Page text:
• What a ridiculous idea, but it’s not gonna happen so I’m not worried
  • Holy cow he’s moved into the top 3 this is worrisome
  • What do you mean all signs point to Muschamp?
  • We’re really going to hire Muschamp where’s the key to the liquor cabinet

To a certain extent I was being a lemming, following the anti-Muschamp crowd crowing about what a disaster he was at Florida (and he was, that’s still valid). But adding to my dismay was the complete cluster the coaching search was (which is a story for another day), which made the hire feel that much worse.

There are two things that have us concerned. The first and most important is his tenure at Florida, where he inherited a team that had won two National Championships in the previous four years. Muschamp guided them to a very average 28-21 record over his four years, and that included an 11-2 record in 2013. He fielded top 10 defenses and pulled in top 10 recruiting classes every year he was there, but his offenses were anemic, and that ultimately led to his ouster. Sure, there were injuries, and there were problems at the quarterback position, but this was Florida, a place where it shouldn’t be hard to roll the ball on the field and win 9-10 games per year.

The other concern is his demeanor. He’s known as a guy who easily loses control of his emotions, which is not a great quality as to have as a head coach. Photos and videos of his angry face and tirades have permeated our Twitter timeline for weeks now. He was and is still the butt of jokes nationally for his failure at Florida.

But the fact is Muschamp is well-respected in the coaching community. When Gus Malzahn hired him at Auburn last year he called Muschamp “the best defensive mind in football, not just college football.” By many accounts he had several coaches and former players advocating for him to Ray Tanner. He was a coaching superstar just a few years ago, rising to head-coach-in-waiting at Texas under Mack Brown. When he was offered the Florida job it was simply too good to pass up, and he was going to be a can’t miss replacement for Urban Meyer.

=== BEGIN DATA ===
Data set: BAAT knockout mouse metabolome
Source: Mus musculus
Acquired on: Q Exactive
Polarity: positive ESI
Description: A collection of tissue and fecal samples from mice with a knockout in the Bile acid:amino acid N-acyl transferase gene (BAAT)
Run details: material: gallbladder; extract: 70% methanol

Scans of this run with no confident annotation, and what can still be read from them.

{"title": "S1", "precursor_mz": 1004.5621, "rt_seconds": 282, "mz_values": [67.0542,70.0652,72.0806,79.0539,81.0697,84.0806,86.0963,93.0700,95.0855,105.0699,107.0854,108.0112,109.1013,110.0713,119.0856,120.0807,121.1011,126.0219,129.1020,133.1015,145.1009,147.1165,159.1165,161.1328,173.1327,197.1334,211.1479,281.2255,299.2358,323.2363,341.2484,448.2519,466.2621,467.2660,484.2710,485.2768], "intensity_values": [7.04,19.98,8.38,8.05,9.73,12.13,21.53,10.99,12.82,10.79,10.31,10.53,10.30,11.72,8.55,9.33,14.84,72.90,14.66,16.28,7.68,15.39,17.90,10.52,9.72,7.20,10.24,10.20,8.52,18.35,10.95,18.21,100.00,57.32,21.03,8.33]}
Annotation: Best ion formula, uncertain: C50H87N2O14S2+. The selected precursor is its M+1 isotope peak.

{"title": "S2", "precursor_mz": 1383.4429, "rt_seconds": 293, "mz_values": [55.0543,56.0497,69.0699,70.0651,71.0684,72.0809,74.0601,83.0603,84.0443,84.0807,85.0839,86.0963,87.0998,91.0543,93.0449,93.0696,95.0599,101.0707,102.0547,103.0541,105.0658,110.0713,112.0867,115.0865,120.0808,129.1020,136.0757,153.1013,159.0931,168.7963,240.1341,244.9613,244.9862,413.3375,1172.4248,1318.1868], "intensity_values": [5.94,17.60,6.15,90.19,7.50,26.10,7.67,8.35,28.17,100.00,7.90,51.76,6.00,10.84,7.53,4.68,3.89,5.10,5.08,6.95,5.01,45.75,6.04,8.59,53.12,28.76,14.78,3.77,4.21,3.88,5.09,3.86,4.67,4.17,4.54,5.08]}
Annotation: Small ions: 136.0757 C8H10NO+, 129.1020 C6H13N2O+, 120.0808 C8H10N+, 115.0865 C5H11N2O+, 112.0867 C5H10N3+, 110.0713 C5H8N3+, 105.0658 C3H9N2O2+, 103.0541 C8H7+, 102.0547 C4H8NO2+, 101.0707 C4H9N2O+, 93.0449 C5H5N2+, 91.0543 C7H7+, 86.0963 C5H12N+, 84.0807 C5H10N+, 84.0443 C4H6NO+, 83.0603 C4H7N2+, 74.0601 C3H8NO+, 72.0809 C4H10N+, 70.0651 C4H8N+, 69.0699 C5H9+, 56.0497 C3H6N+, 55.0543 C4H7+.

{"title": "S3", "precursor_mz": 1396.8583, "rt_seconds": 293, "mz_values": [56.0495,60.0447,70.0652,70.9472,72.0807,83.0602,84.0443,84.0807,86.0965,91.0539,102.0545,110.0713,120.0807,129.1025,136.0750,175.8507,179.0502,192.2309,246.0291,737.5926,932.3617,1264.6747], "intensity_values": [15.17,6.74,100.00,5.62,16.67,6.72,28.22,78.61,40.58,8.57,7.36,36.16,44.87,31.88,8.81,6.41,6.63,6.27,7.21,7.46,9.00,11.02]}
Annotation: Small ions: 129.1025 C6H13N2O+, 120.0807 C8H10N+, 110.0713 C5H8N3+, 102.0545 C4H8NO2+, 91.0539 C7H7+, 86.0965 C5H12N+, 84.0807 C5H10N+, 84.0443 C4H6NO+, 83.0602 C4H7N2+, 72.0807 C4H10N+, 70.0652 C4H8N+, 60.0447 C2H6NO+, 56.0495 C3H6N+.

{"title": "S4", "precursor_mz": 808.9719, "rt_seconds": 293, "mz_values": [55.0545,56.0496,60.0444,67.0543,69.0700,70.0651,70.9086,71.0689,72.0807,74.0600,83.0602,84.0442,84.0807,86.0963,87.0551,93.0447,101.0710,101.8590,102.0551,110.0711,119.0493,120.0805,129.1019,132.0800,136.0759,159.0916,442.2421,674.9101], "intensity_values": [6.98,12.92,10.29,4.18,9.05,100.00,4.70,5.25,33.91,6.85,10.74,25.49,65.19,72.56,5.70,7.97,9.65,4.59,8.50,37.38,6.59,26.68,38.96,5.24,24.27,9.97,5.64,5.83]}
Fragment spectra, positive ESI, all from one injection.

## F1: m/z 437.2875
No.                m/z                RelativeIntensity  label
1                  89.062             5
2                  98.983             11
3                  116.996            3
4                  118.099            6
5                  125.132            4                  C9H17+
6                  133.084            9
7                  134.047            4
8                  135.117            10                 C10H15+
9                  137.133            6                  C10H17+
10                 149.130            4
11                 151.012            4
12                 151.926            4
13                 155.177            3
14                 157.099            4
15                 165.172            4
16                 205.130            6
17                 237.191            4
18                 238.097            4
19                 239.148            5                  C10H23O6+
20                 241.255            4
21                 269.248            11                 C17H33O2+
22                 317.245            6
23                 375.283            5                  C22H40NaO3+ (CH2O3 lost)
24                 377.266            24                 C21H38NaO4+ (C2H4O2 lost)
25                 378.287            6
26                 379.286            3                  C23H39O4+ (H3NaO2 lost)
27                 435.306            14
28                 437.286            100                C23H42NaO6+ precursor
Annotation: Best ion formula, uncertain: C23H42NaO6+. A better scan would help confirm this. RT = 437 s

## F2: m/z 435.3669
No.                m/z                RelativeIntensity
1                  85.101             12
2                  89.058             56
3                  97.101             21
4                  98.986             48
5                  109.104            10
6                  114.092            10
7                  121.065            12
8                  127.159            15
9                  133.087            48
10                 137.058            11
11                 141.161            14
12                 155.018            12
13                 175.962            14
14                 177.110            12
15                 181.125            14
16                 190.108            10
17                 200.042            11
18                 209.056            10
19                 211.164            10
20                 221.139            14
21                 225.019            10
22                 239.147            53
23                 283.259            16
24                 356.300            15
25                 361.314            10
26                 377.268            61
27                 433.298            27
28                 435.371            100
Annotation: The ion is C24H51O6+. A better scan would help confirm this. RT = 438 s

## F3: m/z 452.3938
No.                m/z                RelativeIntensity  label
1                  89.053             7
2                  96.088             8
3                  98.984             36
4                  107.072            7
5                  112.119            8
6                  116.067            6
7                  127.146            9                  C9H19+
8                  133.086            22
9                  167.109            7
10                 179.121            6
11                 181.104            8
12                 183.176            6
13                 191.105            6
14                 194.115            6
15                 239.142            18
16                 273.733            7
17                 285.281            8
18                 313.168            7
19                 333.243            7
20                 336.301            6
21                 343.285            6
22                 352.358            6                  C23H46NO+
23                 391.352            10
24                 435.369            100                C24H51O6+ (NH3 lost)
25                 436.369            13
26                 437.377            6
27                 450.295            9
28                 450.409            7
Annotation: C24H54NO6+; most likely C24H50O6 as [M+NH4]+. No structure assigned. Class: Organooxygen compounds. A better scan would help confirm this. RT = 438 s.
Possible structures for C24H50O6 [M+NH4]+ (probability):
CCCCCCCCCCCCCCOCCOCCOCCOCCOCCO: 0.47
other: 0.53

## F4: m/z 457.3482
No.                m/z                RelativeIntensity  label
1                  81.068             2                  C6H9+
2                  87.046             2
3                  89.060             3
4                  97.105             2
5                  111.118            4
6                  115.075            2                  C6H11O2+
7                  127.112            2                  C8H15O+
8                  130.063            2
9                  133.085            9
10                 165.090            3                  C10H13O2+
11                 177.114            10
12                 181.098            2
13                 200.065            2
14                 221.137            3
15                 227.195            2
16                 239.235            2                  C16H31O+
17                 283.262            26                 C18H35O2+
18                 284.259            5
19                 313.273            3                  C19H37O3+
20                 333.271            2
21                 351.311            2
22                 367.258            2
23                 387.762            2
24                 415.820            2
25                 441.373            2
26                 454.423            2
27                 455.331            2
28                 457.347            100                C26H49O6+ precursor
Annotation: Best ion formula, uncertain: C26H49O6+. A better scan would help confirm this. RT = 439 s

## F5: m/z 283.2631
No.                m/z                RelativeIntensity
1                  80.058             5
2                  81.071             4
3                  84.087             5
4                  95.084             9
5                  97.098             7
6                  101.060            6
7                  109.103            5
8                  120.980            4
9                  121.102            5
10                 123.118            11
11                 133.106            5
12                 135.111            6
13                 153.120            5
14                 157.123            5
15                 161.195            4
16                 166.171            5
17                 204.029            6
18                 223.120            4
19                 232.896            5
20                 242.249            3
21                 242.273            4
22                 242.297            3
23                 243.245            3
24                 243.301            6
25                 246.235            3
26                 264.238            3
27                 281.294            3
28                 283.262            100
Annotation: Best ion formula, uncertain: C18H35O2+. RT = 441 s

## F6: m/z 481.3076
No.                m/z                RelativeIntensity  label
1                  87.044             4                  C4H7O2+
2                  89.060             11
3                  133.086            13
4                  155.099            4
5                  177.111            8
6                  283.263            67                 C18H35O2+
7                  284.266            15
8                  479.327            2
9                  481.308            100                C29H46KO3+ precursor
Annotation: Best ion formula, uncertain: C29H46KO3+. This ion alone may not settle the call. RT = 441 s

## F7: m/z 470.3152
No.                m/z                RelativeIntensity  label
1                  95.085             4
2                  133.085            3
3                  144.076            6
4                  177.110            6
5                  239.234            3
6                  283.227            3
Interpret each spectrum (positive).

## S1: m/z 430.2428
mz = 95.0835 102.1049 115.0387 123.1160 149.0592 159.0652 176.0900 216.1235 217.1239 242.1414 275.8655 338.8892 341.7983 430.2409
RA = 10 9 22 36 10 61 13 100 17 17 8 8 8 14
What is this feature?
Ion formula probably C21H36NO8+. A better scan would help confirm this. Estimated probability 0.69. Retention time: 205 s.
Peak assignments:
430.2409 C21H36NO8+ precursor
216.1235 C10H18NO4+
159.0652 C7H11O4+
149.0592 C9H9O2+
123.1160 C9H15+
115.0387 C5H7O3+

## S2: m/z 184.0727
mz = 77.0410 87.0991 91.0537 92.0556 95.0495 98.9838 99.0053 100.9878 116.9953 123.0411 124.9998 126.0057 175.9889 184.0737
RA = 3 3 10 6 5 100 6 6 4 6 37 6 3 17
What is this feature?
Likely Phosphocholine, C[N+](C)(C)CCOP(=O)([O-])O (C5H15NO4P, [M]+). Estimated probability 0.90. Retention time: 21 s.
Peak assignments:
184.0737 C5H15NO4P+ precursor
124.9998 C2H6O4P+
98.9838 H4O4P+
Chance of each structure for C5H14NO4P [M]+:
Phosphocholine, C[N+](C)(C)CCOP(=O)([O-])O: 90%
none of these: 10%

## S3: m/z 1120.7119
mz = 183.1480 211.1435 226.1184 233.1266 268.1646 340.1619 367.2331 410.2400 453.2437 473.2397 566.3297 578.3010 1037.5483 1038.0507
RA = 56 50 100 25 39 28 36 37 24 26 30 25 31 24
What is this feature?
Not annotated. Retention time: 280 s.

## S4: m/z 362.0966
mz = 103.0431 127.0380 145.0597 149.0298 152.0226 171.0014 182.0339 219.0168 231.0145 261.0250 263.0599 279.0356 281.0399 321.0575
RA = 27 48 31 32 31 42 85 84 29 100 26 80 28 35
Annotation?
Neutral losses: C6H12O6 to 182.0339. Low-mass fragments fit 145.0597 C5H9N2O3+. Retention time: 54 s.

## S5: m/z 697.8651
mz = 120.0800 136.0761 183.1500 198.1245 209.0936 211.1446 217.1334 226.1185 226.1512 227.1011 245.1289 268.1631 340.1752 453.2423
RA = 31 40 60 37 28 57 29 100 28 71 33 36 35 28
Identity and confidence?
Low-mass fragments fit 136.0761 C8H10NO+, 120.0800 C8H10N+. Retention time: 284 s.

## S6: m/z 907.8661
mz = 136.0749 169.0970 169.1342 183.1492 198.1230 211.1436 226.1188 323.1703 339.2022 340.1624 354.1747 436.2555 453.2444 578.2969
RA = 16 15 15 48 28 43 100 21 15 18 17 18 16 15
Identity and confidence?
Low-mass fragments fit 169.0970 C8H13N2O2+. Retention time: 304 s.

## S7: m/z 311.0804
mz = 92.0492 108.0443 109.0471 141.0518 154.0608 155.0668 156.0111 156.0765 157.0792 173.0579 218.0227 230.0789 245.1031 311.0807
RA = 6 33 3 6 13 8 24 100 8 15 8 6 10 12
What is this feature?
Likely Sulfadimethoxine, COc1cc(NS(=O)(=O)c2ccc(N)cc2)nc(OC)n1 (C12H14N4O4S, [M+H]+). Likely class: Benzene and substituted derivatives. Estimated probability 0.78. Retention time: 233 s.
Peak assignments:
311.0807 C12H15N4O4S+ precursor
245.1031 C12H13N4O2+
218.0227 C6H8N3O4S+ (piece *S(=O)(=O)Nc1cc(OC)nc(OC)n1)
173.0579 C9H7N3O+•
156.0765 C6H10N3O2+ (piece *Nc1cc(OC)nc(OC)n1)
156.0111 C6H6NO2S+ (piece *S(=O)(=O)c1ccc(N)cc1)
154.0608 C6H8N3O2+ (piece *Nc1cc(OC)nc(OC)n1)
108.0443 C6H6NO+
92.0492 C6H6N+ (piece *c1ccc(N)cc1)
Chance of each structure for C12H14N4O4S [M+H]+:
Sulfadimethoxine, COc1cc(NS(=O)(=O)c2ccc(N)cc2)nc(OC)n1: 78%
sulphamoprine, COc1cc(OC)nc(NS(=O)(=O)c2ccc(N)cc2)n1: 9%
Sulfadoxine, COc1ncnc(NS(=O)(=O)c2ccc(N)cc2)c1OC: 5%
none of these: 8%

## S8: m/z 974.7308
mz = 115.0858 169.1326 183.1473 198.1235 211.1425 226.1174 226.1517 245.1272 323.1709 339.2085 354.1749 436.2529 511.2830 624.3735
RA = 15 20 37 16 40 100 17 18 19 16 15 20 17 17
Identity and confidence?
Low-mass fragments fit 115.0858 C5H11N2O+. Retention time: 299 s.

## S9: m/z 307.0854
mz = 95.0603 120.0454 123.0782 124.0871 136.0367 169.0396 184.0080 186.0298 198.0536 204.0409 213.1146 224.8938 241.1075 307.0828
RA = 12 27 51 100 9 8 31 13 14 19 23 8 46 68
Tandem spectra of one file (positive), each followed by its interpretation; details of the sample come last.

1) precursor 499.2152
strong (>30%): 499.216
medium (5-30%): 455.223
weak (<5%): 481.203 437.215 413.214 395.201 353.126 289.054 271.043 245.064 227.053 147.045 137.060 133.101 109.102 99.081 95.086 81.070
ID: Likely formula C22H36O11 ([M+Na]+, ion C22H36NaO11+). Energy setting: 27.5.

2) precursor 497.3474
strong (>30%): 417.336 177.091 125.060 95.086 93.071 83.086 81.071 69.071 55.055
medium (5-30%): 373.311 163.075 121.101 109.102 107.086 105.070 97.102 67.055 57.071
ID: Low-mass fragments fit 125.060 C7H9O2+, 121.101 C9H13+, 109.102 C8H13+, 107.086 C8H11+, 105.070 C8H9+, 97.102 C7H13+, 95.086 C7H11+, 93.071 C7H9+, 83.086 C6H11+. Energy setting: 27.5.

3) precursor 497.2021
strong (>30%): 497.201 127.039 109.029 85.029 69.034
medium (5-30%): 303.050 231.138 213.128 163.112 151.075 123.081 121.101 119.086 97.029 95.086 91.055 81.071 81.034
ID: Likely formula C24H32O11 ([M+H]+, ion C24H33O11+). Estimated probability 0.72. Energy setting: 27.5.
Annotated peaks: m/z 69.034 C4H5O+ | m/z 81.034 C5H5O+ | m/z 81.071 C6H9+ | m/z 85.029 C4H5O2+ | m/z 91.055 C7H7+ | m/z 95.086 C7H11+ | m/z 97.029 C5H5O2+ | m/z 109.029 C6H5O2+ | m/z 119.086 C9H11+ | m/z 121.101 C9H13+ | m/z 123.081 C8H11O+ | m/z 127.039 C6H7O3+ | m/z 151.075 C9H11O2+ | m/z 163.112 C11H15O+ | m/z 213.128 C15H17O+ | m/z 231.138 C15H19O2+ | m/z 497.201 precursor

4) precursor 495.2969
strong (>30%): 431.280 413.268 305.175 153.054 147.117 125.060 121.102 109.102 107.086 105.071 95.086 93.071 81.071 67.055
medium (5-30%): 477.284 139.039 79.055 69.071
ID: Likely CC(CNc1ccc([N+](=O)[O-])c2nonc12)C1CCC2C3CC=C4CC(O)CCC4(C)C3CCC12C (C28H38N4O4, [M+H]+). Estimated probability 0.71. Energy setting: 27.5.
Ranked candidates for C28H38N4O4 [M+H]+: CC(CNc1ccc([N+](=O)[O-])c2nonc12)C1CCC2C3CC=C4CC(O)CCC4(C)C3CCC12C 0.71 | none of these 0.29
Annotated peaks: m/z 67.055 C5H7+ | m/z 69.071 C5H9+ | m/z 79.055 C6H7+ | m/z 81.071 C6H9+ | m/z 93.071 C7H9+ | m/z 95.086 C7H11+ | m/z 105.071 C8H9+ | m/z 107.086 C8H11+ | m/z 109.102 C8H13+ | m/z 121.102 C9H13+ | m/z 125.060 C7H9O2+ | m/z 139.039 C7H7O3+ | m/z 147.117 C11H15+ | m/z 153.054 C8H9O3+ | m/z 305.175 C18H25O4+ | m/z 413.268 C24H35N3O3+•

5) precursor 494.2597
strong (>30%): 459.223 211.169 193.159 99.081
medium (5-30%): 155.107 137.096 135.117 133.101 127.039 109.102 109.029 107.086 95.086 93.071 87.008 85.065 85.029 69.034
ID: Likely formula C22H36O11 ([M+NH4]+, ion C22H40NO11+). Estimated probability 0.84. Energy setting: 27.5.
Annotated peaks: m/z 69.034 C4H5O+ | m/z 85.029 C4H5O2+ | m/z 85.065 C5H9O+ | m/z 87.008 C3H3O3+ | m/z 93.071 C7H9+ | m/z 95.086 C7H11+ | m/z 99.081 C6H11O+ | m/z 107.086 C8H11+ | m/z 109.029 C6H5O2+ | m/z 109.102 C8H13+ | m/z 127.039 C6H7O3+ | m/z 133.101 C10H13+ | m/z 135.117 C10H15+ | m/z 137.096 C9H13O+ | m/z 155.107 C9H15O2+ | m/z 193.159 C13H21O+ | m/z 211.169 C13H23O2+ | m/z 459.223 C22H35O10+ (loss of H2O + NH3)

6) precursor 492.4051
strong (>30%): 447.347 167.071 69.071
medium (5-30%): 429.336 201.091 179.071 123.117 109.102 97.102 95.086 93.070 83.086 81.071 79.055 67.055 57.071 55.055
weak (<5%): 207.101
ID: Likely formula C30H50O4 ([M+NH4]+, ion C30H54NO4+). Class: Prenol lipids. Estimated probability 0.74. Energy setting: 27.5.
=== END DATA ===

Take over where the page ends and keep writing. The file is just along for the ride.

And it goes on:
Unfortunately for him, he did miss. Big time.

A little after 11 a.m. this morning my mood started to change. As Will Muschamp spoke what I saw was that coaching superstar from a few years ago at Texas. I saw a tireless worker (unlike our previous HBC) and a guy passionate and excited about his new job. I saw a man who believes recruiting is the lifeblood of college football, and you better be damn good at it. I saw somebody who knows, at the tender age of 44, that this could be his last chance to be a major college head coach.

For the first time, I saw a guy I liked. I saw a guy that I’m glad to have on my side.

I have no idea what the future holds for Will Muschamp at the University of South Carolina. He might boom, he might bust. The odds say he’ll probably fall somewhere in between.

Either way, it’s time for all of us to stop bitching (especially me) and support Will Muschamp. After all, he’s a Gamecock now.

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TRC Unleashed 86 – Kornblut Talks Coaching Search

On TRC-U 86 the boys discuss the Clemson game and welcome Sportstalk’s Phil Kornblut to the show to discuss the South Carolina coaching search. Who’s it gonna be? Is Tom Herman in play? (Probably not, but we talk about it anyway.) Will we settle for Will Muschamp? (Probably, and it’s depressing.)

We also take your Twitter questions, which are mostly about the coaching search too. WE’RE SO SICK OF THE COACHING SEARCH.

Here’s the iTunes link for you hipsters.

You can also stream here or by clicking the graphic, and enjoy!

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The Case (Forgive Me Lord) Against Mark Richt

Mark-RichtAfter listening to Mark Richt speak one day after his dismissal as head coach at Georgia, there are a number of things I’d like for him to do, including but not limited to: teach my Sunday School class, be the executor of my will, come to our family Christmas dinner, accompany me on a trip to an orphanage in Kenya, have a long talk with my kids about the importance of character, and so on.